What the giant perceived as weaknesses were ultimately David’s strengths. Nimble on his feet and with no heavy armor, he was well practiced at taking down lions with his slingshot. He was able to run at Goliath and was right under the giant’s nose when he took him down, with a stone hitting his forehead at what was estimated as the same force as a bullet. Goliath didn’t stand a chance. David was able to leverage what was perceived as weaknesses and use them to his advantage. They became his strengths that allowed him to win.

It can be intimidating to approach the negotiating table when you think you’re coming in as the weaker force. But by following these steps, you turn your vulnerability into a position of power.

Here’s an example: You have created a startup company that provides a communication system between organic farmers around the world to work together on fulfilling supplier needs, and you have been approached by an investor. However, the acquisition team is very shrewd, and they know they have the power of a conglomerate behind them.

In the instance of this company, they already have global networks in place, but not the technology to allow instant communication between them. Their team knows you want what they have, which is an investment.

One way to gain leverage is to see what their problem is and solve it. Put yourself in their shoes. During your meetings, ask why they are interested in your company. What do they envisage you can solve for them? What challenges are they facing that you can help with?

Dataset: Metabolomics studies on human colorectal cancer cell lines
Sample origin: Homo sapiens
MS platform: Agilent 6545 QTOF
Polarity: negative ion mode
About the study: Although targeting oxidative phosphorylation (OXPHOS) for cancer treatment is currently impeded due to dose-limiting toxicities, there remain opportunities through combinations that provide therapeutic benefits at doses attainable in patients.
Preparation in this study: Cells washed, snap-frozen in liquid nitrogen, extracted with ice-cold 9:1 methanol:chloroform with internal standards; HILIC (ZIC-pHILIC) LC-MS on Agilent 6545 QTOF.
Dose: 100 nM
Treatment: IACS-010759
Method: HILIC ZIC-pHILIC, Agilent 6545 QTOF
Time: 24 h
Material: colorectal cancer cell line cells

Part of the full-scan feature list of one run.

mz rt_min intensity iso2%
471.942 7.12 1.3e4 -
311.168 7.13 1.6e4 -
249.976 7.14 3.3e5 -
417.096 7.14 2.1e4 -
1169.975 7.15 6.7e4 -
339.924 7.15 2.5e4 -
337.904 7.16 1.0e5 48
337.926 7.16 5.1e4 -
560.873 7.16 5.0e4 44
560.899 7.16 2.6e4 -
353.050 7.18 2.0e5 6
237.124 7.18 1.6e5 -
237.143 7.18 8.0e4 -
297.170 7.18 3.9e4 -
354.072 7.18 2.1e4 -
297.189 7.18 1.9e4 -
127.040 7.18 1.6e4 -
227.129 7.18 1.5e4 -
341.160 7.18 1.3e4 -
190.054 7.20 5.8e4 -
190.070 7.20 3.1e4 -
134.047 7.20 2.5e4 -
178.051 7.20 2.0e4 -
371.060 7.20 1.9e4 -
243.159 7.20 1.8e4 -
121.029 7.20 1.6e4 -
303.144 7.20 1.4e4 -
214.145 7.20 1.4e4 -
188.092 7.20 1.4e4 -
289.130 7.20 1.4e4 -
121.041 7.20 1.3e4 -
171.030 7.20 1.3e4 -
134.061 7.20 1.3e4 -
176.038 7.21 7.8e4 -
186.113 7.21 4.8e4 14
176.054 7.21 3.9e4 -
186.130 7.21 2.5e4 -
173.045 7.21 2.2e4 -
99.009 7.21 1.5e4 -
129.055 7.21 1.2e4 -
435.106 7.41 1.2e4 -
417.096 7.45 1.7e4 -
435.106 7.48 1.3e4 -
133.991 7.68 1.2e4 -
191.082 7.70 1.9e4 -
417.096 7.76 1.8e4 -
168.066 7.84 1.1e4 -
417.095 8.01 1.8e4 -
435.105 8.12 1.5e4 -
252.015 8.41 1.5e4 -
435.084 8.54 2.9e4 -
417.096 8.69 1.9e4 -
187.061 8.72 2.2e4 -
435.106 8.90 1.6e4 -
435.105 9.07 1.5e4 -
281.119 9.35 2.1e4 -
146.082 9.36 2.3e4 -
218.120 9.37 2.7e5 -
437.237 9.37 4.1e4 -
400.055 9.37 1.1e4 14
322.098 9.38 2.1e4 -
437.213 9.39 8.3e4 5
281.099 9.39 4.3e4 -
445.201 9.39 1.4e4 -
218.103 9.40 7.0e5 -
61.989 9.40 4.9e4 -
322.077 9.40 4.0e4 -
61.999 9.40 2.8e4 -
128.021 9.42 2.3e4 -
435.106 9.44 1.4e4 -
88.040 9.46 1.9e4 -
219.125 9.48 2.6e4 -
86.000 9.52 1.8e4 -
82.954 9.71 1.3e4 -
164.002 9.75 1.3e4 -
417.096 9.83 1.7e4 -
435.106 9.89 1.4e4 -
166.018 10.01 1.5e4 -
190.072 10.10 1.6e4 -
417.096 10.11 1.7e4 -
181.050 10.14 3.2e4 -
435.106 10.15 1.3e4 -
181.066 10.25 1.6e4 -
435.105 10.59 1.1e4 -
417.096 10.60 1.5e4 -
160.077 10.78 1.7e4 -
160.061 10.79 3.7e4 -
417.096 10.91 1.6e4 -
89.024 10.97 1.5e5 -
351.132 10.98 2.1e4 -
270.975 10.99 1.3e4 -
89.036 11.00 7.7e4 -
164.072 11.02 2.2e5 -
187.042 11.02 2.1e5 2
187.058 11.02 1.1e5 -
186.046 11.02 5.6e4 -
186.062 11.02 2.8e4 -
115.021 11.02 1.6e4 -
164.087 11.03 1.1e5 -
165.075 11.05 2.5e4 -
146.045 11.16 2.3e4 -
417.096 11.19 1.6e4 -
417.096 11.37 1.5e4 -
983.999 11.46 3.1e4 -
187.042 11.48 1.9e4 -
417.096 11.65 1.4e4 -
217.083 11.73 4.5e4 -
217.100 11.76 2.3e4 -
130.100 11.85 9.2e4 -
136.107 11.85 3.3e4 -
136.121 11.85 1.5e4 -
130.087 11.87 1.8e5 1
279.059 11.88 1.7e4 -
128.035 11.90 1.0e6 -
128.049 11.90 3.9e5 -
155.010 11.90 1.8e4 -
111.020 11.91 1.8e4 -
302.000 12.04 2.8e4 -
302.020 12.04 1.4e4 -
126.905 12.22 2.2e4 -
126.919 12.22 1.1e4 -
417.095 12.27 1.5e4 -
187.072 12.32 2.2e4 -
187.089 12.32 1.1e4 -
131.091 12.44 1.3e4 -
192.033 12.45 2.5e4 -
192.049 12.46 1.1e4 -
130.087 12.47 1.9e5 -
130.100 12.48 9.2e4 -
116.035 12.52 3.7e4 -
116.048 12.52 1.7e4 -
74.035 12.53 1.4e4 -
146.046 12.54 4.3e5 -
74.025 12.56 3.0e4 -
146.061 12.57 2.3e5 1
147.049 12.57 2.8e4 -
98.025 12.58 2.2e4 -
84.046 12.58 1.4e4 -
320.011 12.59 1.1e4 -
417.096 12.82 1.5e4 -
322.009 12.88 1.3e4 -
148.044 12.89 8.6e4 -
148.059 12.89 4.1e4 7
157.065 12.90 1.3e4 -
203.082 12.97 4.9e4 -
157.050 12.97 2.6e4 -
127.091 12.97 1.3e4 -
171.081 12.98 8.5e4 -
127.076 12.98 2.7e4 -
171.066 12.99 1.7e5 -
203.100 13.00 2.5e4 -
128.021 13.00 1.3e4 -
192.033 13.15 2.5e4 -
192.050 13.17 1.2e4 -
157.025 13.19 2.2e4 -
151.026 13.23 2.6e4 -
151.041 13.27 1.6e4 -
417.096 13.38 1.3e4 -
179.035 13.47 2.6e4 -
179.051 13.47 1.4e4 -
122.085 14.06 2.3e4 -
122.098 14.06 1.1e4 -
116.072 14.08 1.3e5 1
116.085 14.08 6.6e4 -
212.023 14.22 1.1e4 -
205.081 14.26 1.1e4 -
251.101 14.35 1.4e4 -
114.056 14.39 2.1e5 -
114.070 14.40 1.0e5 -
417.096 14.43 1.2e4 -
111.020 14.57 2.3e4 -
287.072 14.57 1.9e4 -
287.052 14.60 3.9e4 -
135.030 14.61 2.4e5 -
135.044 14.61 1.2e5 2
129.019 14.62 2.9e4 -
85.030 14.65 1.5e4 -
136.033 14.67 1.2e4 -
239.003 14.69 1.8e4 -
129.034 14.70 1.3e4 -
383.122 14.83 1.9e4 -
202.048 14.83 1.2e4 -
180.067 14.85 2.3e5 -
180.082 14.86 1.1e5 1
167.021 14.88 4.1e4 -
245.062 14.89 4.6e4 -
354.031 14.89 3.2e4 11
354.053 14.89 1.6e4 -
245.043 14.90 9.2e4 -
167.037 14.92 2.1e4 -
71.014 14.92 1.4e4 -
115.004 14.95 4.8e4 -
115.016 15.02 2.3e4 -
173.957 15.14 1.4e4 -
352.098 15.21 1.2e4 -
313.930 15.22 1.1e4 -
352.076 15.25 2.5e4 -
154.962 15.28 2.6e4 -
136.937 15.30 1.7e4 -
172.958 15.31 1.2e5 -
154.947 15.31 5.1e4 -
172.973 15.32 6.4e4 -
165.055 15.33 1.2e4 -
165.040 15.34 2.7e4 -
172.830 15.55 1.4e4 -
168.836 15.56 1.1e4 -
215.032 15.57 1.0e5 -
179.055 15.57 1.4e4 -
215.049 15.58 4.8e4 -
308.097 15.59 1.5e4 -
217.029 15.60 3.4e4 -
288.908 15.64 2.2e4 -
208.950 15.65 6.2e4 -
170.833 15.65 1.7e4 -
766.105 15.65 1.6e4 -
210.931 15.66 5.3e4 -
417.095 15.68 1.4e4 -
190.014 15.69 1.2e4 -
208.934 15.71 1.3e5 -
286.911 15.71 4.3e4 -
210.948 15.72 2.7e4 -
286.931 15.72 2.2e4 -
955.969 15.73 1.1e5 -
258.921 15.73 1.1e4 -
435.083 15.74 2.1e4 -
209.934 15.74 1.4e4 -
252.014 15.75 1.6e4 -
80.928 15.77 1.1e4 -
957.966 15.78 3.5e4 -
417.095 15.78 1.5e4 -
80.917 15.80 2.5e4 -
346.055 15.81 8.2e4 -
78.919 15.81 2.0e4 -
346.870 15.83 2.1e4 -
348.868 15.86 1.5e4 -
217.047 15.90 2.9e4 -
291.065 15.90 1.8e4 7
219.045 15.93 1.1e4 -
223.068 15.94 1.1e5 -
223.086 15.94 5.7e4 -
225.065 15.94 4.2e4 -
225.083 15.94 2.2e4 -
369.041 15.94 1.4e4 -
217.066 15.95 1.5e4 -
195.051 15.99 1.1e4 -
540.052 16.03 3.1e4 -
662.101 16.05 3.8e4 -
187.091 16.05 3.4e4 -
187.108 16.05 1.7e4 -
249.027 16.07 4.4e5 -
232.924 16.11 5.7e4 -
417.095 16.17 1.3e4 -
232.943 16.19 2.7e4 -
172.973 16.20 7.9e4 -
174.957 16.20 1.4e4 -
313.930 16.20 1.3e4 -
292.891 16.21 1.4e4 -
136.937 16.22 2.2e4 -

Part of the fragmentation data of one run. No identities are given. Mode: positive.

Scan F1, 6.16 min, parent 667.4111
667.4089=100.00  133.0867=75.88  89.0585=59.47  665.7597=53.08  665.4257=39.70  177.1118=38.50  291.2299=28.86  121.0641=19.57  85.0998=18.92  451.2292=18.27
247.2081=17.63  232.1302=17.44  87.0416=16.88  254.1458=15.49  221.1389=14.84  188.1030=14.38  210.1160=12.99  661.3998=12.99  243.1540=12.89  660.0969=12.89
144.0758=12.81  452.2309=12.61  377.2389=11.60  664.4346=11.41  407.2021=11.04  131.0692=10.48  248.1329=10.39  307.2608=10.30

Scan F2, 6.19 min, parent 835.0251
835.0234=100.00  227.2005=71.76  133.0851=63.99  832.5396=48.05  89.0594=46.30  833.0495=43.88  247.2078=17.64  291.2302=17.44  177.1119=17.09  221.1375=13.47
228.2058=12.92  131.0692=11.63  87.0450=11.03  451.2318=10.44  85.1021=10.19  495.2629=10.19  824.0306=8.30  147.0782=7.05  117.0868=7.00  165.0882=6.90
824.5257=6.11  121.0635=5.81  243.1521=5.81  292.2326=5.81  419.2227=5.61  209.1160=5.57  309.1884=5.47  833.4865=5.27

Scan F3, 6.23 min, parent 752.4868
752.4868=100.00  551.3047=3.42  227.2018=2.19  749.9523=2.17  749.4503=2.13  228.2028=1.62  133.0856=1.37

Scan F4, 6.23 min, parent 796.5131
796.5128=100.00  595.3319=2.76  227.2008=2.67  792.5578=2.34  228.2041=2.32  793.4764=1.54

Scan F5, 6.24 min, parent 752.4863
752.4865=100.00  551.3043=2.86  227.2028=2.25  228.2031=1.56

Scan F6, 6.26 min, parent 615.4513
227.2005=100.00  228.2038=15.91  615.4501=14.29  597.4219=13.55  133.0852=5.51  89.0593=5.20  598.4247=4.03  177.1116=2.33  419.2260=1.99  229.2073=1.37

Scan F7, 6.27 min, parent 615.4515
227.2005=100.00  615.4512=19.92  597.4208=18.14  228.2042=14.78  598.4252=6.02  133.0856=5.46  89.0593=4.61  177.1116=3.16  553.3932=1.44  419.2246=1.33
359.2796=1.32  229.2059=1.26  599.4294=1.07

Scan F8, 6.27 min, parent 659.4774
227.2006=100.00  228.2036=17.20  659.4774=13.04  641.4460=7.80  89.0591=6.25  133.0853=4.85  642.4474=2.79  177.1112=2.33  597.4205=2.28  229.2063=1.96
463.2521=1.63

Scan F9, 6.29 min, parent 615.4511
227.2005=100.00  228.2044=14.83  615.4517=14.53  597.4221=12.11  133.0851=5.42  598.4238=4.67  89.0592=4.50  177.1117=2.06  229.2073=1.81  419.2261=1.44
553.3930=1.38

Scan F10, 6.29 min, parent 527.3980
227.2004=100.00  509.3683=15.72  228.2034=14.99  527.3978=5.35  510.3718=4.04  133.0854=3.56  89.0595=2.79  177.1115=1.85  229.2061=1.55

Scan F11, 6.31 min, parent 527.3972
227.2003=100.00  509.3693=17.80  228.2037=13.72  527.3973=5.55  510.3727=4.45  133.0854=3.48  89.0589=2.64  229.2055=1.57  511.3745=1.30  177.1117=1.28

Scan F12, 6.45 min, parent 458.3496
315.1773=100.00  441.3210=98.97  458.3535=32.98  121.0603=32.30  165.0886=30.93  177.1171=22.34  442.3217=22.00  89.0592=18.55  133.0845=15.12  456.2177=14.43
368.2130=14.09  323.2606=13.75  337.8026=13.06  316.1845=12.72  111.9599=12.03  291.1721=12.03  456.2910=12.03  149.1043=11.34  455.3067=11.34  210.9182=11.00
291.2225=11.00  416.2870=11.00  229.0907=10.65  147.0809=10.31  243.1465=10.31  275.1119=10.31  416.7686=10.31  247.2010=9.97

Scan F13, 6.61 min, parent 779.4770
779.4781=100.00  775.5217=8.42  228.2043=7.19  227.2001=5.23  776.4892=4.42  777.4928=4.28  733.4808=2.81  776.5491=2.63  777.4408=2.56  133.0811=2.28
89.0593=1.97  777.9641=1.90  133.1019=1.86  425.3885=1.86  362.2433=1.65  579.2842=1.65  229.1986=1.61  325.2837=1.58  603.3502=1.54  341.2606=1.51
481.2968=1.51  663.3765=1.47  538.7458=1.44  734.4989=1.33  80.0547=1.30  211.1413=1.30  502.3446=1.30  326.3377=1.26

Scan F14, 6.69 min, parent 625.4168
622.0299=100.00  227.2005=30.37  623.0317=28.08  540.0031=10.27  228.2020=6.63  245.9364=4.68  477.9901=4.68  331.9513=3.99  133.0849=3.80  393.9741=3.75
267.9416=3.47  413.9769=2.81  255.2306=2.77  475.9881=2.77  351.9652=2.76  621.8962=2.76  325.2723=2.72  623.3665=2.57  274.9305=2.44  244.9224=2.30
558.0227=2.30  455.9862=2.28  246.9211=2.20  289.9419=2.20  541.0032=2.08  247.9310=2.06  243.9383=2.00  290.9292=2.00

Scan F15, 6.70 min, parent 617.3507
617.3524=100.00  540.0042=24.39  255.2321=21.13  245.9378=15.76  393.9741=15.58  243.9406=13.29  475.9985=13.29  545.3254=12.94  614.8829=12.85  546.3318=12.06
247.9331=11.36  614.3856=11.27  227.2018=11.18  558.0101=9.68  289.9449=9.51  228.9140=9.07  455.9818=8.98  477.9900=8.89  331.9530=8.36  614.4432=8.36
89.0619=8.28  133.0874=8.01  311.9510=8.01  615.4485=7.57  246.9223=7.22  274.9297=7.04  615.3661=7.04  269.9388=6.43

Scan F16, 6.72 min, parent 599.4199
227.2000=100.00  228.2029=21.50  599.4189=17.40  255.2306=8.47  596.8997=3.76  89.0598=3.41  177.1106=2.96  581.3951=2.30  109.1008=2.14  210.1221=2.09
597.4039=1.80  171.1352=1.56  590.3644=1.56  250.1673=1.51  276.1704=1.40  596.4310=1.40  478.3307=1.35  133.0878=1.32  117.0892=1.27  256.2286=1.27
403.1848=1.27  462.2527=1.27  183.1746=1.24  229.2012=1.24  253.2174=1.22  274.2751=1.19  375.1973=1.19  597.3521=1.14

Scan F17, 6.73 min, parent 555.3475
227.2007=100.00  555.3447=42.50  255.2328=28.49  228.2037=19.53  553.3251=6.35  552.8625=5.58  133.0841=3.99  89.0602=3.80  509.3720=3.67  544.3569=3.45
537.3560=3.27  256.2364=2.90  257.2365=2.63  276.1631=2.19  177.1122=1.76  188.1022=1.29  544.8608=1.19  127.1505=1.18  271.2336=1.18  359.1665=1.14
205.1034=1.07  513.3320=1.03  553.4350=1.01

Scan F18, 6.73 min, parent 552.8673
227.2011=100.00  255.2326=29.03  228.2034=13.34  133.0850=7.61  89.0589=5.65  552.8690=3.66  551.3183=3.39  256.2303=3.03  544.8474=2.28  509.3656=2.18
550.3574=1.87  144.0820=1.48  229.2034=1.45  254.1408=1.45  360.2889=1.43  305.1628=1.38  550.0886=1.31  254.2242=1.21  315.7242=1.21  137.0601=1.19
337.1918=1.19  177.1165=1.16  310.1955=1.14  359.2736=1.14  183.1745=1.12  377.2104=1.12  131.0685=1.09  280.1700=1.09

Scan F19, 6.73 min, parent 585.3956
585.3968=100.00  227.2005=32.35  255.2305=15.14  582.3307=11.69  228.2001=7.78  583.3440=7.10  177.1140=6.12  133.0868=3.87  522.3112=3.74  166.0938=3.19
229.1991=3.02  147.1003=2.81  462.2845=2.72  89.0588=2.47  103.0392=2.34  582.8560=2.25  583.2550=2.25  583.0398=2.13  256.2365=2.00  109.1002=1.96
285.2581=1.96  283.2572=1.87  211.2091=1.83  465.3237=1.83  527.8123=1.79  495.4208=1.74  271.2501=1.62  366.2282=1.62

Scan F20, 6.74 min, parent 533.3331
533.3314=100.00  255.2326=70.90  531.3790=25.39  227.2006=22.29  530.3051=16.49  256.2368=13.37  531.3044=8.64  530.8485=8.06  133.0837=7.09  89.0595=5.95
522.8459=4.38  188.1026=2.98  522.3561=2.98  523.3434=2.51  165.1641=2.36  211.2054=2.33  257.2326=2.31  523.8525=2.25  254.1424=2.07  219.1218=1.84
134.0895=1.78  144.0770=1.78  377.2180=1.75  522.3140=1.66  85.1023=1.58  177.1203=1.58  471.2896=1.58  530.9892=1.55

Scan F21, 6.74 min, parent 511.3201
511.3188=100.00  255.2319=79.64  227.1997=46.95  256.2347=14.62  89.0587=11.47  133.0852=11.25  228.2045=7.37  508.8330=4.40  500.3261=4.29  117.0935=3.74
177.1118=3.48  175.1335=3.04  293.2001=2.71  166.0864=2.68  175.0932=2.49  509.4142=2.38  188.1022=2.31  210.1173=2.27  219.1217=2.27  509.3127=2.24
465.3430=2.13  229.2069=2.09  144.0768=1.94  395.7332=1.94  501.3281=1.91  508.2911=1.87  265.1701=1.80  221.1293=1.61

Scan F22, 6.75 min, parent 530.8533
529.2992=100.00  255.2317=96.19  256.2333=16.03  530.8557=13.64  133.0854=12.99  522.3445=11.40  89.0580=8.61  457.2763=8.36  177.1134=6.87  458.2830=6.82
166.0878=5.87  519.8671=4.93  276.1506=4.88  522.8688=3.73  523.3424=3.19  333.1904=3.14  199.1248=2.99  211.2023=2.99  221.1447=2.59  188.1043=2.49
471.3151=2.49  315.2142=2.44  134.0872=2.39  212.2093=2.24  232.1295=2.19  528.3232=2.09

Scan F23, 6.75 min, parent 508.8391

Know your worth and your worth to them. This puts you in a position of power irrespective of whether they are a multimillion-dollar company and you are a one-woman band.

  5.   Bring Them Around to Your Thinking 

This may appear to be a daunting prospect if your counterpart has more power. So, you need to create some bridges to connect both sides.

Going back to your startup, your counterpart already has an investment in the outcome, but you don’t want it to be an “us vs. them” competition. Instead, you need to make sure they see you are both in it together. So, point out what you both have in common.

The more things they know you have in common that demonstrate your worth, the smaller the power gap. It’s no longer “us and them,” it’s “us” and how you can make it work for “both of you.”

Remember, one of the worst things you can do is negotiate against yourself. Understand what you, your services, or your mission is worth, and don’t undersell or second-guess. If you aim high, you won’t be disappointed when you meet somewhere in the middle.

It would be wonderful if every time we went into a negotiation, it were an even playing field. But that’s not always the case. All too often, you find yourself heading into a negotiation where the other side holds more cards.

To move them closer to what you want, you’ll need to make sure they know what they are invested in. Help them get over their “us vs. them” thinking and instead start thinking about how the deal they want will impact your company. Appreciate the position the other side is in and show them some respect. The deal that you wish for will then come naturally.

In conclusion, you never need feel intimidated if you go into a negotiation with someone who you perceive to be more powerful than you. You have the ability and the skills to be successful in your argument and achieve your goal. And if you use these five tactics as and when you need them, you can feel confident in your success.

If you liked this post, please check  overcoming fear in negotiation by going for the “no.”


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five tactics, gentle strength, power, power spectrum, sel-limiting beliefs, solutions